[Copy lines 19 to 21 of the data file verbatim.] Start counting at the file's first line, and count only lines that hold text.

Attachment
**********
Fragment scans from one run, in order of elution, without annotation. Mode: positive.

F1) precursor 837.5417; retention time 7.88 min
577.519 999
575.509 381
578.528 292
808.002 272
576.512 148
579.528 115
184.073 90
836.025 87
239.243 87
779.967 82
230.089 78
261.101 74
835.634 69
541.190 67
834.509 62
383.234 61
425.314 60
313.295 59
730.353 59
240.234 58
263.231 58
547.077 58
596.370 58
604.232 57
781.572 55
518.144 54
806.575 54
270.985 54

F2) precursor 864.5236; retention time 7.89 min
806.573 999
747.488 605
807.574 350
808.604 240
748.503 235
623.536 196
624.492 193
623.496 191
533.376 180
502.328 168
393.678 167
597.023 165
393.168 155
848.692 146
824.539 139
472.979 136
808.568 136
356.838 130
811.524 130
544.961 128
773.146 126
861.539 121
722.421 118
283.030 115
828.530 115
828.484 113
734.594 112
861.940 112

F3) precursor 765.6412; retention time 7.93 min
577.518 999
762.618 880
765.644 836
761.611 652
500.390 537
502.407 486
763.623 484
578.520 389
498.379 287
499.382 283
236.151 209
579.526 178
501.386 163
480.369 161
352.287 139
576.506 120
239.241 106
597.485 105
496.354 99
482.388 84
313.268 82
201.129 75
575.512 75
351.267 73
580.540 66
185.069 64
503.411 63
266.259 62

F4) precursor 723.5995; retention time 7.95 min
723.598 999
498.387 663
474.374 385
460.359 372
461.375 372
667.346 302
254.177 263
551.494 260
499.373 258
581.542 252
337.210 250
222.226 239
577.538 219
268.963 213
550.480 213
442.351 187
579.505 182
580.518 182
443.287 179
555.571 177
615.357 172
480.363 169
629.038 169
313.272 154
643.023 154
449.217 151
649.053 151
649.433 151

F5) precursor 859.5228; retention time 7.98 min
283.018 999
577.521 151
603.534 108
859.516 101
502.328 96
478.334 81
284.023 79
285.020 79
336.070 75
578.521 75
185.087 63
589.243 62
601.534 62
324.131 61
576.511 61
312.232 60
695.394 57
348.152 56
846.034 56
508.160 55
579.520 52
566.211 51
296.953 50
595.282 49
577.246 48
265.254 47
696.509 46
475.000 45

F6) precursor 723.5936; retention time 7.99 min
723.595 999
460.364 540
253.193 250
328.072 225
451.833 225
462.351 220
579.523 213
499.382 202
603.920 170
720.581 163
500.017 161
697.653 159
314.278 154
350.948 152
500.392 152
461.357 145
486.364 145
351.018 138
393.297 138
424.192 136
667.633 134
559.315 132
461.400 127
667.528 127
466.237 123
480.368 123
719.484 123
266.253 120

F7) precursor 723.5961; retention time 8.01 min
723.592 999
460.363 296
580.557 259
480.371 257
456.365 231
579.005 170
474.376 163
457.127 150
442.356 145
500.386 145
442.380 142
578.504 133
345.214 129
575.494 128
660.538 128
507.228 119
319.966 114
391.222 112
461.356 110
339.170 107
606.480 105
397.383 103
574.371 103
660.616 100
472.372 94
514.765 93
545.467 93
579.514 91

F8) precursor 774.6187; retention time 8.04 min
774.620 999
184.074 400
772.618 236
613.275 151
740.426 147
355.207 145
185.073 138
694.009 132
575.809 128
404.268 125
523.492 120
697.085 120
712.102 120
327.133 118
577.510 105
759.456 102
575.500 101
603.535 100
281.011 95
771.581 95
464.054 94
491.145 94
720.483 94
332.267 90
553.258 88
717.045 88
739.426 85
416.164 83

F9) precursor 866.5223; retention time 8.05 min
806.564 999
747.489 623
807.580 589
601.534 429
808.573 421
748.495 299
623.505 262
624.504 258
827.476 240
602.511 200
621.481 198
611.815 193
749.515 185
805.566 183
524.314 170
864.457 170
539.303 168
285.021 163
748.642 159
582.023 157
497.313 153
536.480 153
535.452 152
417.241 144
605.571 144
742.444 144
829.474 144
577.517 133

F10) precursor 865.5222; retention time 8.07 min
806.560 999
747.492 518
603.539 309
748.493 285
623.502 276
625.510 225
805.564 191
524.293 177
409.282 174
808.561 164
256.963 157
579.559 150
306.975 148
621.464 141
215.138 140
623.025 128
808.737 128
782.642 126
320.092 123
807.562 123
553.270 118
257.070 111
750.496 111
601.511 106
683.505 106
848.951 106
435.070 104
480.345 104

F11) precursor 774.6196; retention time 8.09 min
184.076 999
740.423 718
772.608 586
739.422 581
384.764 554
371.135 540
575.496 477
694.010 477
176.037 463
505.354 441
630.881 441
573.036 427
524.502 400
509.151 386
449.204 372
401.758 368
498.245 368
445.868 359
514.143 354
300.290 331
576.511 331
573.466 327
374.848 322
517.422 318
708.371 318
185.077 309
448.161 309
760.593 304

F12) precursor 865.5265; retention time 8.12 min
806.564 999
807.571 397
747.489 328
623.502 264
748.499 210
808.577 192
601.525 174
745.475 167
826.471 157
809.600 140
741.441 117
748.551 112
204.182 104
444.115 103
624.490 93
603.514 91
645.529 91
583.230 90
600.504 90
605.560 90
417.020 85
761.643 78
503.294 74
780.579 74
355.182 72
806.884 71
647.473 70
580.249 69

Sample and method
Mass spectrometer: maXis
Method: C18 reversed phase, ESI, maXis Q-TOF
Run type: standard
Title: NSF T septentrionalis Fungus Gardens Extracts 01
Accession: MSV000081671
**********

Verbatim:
425.314 60
313.295 59
730.353 59